What is Moscow Method

Guide: MoSCoW Method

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Daniel Croft

Daniel Croft is an experienced continuous improvement manager with a Lean Six Sigma Black Belt and a Bachelor's degree in Business Management. With more than ten years of experience applying his skills across various industries, Daniel specializes in optimizing processes and improving efficiency. His approach combines practical experience with a deep understanding of business fundamentals to drive meaningful change.

The MoSCoW Method transcends being just a prioritization tool; it is a strategic approach for navigating the intricate decision-making in project management. This methodology excels by offering a structured framework, facilitating discussions among stakeholders to assess and align on the relative importance of various tasks and features in a project.

Central to MoSCoW is its acronym, denoting four priority categories – Must have, Should have, Could have, and Won’t have. This classification is crucial in managing stakeholder expectations, directing the project team’s focus towards critical elements, and charting a clear course for project advancement.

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What is the MoSCoW Method?

The MoSCoW method is used as a prioritization tool, but it is more than just that; it is also a strategic approach to handling complex decision-making processes that you can encounter in project management. This method shines by offering a structured framework for stakeholders to discuss, debate, and ultimately agree on the relative importance of different tasks or features within a project.

The uniqueness of the MoSCoW method is within its acronym, which represents four priority categories. Must have, Should have, Could have, and Won’t have. This structure is key to managing stakeholder expectations and ensuring that a project team focuses on the most crucial elements first, setting a clear path for project progression.

The MoSCoW Categories


Must have

In the ‘Must have‘ category, you find the key activities that are essential to your project. These are non-negotiable and pivotal for the project’s success. This category often comprises items that, if omitted, would make the project irrelevant or non-compliant with essential criteria like legal standards or core objectives.

Should Have

Moving to the ‘Should have‘ category, we encounter important elements that, while not critical to the project’s existence, greatly enhance its value and effectiveness. These are features that stakeholders strongly desire, and their inclusion could significantly enhance the project’s outcome. However, their absence wouldn’t label the project a failure.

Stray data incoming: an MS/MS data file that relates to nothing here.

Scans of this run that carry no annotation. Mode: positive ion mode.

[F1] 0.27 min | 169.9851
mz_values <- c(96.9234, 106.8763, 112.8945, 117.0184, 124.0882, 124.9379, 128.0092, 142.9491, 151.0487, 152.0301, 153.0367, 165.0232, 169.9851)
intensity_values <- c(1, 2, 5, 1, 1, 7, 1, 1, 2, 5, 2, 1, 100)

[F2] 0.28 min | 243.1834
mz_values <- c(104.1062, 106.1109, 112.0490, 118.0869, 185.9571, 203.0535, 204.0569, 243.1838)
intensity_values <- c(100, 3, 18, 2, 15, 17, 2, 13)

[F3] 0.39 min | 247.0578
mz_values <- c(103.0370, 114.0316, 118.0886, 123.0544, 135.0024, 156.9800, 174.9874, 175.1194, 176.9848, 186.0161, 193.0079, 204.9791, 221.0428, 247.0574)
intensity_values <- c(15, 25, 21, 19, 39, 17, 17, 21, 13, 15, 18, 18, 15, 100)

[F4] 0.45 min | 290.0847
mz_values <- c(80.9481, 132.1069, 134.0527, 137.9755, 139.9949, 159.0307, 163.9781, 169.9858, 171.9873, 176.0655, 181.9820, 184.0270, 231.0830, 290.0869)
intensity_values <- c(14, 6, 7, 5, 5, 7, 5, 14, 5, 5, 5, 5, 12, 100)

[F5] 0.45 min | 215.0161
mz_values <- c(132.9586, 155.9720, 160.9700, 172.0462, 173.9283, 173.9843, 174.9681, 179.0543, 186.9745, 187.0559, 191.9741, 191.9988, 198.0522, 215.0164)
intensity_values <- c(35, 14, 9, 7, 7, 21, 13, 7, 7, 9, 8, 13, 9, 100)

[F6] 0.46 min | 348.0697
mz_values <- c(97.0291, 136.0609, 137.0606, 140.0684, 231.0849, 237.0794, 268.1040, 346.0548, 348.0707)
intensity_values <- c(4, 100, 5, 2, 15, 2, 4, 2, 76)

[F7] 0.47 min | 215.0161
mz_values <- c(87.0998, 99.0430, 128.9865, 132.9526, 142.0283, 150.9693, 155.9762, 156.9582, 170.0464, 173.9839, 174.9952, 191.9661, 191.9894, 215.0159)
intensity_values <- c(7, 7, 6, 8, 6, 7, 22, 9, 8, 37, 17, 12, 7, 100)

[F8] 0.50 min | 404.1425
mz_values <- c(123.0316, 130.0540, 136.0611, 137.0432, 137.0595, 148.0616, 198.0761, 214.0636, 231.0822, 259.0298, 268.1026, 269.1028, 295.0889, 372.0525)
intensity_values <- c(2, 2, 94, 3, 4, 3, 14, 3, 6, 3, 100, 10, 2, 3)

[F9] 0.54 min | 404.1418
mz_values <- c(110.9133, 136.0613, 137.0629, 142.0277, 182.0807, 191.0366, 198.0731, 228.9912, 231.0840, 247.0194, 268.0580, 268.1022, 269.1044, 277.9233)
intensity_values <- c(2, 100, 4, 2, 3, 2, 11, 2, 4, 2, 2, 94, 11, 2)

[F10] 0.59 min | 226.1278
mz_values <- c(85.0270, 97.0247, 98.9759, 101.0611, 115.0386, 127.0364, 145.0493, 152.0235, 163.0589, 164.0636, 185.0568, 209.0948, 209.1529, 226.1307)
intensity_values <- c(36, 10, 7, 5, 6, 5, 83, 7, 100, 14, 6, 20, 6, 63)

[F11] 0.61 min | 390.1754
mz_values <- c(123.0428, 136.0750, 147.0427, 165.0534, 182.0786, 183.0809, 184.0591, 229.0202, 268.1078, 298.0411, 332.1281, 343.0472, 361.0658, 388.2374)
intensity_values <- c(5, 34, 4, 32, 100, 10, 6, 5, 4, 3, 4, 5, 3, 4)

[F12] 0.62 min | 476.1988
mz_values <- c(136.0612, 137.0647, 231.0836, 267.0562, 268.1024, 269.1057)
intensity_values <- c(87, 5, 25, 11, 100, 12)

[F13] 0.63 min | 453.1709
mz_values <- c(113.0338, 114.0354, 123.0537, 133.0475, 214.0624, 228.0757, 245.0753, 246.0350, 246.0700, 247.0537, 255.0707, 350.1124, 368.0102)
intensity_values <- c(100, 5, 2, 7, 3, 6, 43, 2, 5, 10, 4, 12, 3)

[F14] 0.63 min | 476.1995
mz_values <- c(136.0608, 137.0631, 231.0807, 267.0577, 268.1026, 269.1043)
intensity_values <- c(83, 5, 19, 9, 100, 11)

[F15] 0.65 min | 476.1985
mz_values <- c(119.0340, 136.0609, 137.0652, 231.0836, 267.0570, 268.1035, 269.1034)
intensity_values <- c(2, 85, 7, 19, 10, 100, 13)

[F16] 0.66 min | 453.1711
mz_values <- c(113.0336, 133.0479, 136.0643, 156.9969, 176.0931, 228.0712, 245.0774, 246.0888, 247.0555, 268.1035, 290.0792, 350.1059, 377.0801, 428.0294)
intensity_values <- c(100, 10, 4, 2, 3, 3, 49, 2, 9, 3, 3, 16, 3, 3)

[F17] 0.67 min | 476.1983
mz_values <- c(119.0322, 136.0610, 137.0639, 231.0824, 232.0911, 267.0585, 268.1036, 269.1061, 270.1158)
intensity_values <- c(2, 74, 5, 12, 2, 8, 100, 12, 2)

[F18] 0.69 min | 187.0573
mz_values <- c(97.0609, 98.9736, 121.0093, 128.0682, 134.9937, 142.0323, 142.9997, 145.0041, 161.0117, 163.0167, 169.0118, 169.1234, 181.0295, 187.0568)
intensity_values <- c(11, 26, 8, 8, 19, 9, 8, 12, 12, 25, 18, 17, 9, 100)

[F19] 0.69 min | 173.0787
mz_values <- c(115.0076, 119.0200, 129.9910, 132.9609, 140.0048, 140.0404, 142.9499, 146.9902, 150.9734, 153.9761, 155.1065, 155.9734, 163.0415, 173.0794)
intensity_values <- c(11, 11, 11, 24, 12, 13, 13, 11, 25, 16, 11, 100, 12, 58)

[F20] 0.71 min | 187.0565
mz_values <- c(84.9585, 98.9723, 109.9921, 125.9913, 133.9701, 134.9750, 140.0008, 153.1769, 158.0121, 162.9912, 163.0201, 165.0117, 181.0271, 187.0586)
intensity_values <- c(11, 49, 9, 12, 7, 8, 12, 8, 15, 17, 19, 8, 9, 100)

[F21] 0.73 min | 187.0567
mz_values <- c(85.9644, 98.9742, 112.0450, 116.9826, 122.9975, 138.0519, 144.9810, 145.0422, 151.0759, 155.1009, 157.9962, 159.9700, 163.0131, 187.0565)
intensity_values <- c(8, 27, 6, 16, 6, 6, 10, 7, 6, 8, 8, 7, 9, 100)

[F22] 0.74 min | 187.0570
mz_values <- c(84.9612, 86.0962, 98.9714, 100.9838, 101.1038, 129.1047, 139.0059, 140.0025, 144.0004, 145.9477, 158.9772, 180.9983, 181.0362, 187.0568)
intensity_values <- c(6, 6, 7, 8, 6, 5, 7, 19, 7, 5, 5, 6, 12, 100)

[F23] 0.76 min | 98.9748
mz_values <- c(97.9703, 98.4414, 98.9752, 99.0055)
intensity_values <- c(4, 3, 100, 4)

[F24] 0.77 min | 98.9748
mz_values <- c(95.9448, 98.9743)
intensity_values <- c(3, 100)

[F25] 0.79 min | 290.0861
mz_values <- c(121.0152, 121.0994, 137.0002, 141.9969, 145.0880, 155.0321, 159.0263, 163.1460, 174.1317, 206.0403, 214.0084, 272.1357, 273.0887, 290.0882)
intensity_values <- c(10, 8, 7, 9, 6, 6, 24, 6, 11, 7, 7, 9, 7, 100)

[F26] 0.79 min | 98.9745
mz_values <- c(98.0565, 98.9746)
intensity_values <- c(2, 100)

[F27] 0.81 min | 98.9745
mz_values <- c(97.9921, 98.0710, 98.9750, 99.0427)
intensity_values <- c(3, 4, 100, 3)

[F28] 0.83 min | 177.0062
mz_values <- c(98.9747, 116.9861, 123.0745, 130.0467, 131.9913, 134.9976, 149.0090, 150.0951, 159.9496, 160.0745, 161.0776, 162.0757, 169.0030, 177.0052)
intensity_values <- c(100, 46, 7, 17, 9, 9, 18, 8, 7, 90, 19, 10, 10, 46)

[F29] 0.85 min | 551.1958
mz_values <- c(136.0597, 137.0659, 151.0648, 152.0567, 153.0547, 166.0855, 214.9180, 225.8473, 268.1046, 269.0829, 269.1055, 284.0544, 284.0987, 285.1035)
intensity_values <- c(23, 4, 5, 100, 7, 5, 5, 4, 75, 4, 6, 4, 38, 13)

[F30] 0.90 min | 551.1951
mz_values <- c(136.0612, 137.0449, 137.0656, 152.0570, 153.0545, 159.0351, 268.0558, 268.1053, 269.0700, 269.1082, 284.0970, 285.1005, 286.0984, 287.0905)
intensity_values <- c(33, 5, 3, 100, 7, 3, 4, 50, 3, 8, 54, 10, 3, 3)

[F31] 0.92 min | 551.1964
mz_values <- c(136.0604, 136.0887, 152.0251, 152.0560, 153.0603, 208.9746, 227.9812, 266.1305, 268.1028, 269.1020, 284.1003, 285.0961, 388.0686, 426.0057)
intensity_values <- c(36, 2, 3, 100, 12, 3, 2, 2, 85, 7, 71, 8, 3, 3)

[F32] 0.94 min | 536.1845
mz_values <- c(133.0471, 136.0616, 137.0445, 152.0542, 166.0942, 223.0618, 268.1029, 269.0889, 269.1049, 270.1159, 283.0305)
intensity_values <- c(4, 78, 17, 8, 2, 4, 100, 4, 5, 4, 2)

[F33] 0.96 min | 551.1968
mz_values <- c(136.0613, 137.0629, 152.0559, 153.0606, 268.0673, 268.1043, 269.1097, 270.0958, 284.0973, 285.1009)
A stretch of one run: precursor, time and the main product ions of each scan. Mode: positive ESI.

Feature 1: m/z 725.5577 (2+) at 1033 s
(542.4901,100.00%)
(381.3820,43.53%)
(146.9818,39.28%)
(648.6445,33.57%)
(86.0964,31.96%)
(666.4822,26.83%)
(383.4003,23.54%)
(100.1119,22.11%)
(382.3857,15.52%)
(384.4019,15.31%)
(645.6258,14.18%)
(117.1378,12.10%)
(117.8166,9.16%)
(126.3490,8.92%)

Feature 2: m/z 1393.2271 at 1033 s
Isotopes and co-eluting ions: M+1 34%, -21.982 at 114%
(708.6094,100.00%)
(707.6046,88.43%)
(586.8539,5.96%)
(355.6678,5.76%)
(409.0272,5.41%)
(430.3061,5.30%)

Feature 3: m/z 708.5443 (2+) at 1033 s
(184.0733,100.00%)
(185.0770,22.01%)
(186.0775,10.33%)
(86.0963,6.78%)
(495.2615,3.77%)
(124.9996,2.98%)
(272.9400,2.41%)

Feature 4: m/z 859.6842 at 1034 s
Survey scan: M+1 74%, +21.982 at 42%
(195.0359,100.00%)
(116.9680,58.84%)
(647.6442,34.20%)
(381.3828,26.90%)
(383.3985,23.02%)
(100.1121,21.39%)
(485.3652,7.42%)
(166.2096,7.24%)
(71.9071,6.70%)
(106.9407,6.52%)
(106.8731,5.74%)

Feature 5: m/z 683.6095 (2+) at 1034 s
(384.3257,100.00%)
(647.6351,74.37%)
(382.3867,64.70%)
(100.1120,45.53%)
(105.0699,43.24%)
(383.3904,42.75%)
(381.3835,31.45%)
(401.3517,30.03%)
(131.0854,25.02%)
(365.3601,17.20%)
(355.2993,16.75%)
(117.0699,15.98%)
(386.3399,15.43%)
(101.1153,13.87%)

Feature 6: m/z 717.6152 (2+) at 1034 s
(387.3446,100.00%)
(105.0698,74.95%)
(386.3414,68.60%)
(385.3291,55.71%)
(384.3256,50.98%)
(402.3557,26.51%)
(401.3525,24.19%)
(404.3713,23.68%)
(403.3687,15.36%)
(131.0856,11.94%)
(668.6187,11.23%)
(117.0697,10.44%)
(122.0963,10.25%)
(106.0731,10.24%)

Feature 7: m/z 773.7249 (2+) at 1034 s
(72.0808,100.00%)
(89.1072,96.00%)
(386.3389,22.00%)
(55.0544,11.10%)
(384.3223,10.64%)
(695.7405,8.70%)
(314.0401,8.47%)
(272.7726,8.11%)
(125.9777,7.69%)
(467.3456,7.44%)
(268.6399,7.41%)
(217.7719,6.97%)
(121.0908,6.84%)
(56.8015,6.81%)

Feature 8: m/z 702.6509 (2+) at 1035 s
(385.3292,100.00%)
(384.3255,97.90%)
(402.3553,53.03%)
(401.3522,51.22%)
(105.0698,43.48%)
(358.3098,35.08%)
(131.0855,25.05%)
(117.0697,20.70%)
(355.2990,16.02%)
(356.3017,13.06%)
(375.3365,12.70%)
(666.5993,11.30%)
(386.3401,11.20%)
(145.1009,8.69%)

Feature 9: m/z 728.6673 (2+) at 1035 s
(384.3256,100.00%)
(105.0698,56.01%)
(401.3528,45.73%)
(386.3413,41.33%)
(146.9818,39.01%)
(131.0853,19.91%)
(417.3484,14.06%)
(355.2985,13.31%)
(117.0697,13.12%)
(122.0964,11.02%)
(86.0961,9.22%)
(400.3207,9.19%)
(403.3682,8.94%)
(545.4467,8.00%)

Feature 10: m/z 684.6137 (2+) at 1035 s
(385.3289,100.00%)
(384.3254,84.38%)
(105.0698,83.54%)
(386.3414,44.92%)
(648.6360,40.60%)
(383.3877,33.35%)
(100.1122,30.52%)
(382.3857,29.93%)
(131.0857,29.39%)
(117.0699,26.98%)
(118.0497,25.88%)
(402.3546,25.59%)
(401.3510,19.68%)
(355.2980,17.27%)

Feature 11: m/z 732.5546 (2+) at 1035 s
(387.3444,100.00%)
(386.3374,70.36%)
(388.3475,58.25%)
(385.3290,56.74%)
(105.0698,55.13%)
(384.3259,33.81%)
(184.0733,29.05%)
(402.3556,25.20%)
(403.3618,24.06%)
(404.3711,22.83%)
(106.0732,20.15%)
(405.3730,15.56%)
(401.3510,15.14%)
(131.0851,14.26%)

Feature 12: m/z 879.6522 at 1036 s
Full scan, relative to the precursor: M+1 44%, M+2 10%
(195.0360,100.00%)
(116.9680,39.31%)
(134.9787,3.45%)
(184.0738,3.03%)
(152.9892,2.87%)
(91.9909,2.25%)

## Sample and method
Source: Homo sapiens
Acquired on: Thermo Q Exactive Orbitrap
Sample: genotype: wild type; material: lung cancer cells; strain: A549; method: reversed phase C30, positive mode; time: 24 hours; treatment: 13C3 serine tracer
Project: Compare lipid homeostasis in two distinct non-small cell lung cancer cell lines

Could Have

The ‘Could have‘ category is where you place desirable but less critical elements. These are often enhancements that would be nice to include but aren’t vital to the project’s success. The inclusion of these elements is usually subject to resource availability and project timelines.

Won’t Have

The ‘Won’t have‘ category is often misunderstood but is crucial for setting realistic boundaries. It includes elements that, although potentially beneficial, are beyond the scope of the current project phase or constraints. This clear demarcation helps manage expectations and focus on what’s achievable within the project’s constraints.

How to Apply the MoSCoW Method: A Step-by-Step Guide

Implementing the MoSCoW Method in a project requires a systematic approach, ensuring that all aspects of the project are considered and aligned with the prioritization framework. Here’s a detailed look into each step of implementing this method:

Step 1: Gather Requirements

The first step in the MoSCoW method requires gathering a list of the tasks, activities, features, or requirements you need to prioritize in your project. For this step, you should engage with all relevant stakeholders, including project sponsors, end-users, and technical teams. This ensures that the requirements reflect a wide range of perspectives and needs.

To help decide the categorize of each task in a later step you should understand the overall goals of the project. You will also need to gain an understanding of technical, business, time, and resource constraints right from the start. This helps in setting realistic expectations for what can be achieved.

Step 2: Categories Each Requirement